Sustainability is the buzzword of the moment but it is a serious consideration for architects, house builders and construction companies in the 21st Century. With population growth and an extra 300,000 new homes needed a year to keep up with demand as well as large-scale infrastructure projects, it has never been more important. This need, coupled with earth’s dwindling resources and mounting concern over carbon emissions, means quantity surveyors play a vital role in ensuring developments are sustainable, reusable and low energy.

A quantity surveyor plays a crucial role in the construction of new buildings and minimising building costs. Some quantity surveyors have experience with large scale construction projects whilst others are more concerned with individual house builds or one-off small-scale projects. However, they all have a role to play in promoting sustainability.

How does a quantity surveyor promote sustainability?

As part of any construction project, a quantity surveyor will draw up detailed lists of materials to be used during building, which is then sent to Building Control for approval and helps to give an idea of costs for the build. It as at this point that they can ensure sustainable materials are used and have input into the development of the project.

Quantity surveyors also have a list of so called ten commandments that they can adhere to which help promote sustainability. These are a set of ideals which help improve sustainability but it does require effort and thought, and for everyone to stick to them.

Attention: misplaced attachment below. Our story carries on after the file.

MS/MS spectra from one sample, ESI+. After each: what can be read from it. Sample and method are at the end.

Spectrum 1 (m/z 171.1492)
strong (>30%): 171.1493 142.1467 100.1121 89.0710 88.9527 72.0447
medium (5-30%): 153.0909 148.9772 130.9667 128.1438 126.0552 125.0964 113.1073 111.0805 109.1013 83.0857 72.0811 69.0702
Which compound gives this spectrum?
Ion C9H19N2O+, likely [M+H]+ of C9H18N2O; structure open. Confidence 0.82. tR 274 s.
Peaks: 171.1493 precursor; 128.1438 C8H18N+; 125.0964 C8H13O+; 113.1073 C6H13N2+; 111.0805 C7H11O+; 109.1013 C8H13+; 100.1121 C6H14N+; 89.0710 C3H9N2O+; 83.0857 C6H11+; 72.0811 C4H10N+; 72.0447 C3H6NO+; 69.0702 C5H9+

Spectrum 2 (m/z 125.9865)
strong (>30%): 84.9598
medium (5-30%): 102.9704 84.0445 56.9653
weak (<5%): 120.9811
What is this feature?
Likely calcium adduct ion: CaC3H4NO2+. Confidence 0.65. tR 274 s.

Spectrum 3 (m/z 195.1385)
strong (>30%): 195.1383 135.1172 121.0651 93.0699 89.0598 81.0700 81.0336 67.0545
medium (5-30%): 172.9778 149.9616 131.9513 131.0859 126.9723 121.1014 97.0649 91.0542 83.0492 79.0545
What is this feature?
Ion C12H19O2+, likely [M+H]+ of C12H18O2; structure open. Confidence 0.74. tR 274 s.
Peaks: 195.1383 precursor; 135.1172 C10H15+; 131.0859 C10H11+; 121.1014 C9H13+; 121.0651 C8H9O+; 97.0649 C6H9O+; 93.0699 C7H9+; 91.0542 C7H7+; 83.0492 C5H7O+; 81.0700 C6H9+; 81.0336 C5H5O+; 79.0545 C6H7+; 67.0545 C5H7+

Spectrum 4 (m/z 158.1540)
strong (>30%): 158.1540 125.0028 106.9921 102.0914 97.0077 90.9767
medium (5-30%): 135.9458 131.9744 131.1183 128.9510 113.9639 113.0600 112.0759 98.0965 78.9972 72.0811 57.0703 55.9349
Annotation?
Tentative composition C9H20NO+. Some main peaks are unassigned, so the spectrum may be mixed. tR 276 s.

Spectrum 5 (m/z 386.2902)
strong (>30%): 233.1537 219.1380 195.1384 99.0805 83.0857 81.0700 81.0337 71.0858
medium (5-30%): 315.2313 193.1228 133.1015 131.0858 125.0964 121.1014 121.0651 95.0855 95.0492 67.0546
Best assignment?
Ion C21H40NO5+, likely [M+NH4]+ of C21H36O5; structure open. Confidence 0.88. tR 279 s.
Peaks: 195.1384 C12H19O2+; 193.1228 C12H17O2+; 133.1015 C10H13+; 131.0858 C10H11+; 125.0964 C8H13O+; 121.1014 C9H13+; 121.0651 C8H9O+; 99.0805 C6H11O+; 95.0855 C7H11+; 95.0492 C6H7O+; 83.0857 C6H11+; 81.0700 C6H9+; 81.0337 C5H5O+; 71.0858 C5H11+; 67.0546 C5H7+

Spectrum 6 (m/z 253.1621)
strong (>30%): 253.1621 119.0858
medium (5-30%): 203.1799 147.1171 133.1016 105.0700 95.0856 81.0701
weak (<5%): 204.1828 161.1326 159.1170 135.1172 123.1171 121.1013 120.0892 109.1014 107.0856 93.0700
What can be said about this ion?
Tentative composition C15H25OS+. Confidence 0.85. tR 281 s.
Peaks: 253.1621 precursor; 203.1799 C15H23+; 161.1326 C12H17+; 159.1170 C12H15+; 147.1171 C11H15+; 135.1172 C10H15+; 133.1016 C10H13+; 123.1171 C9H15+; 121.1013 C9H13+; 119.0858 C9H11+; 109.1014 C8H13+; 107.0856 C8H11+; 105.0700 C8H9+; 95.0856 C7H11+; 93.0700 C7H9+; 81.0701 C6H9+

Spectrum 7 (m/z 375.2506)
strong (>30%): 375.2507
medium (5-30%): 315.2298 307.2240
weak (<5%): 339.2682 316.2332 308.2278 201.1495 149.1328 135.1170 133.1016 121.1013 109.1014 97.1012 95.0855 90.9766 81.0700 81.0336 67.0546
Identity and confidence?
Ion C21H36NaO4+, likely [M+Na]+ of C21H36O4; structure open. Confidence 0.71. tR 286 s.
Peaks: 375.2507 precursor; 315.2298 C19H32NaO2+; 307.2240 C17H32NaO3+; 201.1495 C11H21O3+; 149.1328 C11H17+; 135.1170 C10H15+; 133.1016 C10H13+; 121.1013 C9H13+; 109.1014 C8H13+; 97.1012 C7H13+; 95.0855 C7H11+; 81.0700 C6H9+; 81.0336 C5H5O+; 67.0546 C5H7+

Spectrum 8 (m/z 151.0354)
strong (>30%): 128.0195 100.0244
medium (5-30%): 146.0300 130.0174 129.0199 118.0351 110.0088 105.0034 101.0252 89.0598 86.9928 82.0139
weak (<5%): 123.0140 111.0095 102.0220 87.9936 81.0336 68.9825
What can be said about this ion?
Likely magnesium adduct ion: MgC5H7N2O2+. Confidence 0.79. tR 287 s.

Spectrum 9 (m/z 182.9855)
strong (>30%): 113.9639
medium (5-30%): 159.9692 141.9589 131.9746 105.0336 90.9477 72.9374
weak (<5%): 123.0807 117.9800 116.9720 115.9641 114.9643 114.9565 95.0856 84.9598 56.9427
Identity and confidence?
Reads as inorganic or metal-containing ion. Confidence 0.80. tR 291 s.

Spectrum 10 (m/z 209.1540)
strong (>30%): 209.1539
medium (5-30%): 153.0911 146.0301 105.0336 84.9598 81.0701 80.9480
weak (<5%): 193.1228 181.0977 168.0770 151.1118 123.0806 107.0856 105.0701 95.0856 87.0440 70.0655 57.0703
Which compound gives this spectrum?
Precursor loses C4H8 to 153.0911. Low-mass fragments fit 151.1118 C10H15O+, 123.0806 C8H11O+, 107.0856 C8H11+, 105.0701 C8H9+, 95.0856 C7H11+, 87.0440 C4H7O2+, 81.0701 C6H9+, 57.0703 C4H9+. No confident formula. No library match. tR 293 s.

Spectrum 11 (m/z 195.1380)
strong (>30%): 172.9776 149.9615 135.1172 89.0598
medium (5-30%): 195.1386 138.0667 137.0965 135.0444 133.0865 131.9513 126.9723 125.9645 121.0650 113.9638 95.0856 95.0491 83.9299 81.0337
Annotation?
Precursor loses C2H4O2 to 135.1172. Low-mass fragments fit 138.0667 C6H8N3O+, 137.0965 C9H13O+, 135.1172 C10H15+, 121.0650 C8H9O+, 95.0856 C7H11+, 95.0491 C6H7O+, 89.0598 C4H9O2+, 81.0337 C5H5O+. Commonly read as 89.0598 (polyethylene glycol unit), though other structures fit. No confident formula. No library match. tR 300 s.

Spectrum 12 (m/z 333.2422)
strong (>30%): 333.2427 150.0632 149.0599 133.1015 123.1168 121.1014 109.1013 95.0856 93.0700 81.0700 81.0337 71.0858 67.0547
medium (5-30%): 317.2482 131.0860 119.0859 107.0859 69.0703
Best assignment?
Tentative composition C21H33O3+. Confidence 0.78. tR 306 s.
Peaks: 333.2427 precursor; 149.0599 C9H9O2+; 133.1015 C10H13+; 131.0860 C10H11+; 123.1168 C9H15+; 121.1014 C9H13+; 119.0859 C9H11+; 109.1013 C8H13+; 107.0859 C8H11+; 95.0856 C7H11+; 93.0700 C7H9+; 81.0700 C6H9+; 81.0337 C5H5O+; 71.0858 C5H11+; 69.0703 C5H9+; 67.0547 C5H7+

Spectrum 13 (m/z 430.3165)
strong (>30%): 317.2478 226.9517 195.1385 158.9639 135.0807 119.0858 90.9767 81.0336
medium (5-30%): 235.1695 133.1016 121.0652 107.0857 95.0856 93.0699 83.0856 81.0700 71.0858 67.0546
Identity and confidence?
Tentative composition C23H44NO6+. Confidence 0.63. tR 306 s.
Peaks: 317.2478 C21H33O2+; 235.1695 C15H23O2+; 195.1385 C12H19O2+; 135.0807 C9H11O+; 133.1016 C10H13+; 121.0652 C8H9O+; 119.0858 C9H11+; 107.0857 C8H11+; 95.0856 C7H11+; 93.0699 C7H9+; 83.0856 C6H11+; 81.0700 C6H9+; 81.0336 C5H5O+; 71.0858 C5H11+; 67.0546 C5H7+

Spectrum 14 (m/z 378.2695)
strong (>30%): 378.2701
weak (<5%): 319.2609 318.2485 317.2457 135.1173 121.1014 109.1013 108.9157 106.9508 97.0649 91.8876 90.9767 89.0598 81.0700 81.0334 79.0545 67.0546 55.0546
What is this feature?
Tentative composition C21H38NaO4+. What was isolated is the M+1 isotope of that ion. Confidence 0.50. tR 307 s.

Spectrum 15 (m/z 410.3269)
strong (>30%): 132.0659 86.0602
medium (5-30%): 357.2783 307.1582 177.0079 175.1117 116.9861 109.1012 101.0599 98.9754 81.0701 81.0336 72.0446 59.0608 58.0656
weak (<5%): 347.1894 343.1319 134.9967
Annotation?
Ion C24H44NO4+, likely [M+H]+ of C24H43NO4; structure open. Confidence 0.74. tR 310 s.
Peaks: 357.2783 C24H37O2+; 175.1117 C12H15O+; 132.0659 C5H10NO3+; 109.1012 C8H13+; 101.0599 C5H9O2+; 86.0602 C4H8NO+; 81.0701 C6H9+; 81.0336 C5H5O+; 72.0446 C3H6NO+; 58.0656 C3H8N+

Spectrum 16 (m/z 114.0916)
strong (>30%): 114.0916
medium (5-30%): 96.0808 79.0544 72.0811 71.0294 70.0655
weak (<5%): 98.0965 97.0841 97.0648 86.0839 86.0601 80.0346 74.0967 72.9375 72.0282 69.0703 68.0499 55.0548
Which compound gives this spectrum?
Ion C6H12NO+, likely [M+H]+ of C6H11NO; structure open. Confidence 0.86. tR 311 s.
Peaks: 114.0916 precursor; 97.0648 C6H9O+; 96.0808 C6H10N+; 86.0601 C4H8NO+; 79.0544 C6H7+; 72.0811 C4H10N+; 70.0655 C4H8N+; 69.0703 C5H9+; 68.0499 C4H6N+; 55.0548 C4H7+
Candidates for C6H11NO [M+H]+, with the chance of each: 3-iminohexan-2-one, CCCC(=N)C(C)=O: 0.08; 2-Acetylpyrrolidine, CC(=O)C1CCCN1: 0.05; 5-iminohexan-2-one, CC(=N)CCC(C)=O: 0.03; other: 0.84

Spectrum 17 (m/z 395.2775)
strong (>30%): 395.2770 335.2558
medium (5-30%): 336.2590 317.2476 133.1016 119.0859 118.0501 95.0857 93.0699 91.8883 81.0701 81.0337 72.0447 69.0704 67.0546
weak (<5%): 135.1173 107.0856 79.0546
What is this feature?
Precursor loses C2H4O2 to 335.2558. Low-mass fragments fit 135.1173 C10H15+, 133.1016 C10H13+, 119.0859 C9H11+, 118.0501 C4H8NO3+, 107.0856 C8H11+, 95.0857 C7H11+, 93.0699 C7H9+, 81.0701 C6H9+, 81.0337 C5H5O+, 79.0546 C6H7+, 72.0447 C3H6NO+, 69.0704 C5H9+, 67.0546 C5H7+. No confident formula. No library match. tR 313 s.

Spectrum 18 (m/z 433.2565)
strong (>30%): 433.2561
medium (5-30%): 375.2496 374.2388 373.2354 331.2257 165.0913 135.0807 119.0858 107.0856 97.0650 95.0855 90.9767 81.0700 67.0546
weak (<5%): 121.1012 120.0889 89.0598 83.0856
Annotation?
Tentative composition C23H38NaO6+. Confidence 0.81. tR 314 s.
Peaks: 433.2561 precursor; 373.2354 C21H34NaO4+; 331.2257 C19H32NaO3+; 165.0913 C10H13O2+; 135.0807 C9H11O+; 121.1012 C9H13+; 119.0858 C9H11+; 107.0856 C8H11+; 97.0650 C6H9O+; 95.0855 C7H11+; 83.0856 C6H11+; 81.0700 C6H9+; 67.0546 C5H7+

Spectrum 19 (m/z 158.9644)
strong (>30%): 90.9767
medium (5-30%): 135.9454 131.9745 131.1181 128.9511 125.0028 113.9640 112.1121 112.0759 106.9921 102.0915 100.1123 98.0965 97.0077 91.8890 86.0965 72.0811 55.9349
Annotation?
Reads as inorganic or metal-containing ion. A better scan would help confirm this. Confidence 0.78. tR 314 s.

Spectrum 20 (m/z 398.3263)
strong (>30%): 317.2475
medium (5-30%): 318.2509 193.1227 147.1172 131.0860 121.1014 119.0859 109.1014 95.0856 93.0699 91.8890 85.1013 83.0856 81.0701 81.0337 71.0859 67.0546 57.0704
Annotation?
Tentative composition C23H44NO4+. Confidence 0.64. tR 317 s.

They include reusing existing buildings wherever possible to reduce costs and build time, designing for minimum waste, avoiding over-specification and using pre-assembly where possible. Minimising energy use in construction and in particular avoiding using energy intensive materials like cement and aluminium is also a key part of their role.

Making use of the natural environment, not polluting, and disposing of waste sensibly, preserving and enhancing biodiversity, conserving water resources, setting targets and respecting people and building community relations are core responsibilities for many QS roles, to ensure the sustainability of new buildings.

How do I become a quantity surveyor?

If you want to train as a quantity surveyor, you’ll need a degree or professional qualification accredited by the Royal Institute of Chartered Surveyors (RICS). However, you don’t have to have a degree specifically in surveying and can take an accredited postgraduate conversion course. Degree subjects you might choose include construction, surveying, geography, civil engineering, economics, mathematics or structural engineering.

All accredited postgraduate courses will allow you to work as a quantity surveyor though some employers may allow you to work for them without an accredited course and support you whilst you study.

You might also be able to work as a technical surveyor without a degree and then complete a degree alongside your work, studying part-time. Some employers may also offer the chance to study a degree apprenticeship programme. Check out the RICS website for more details on apprenticeships.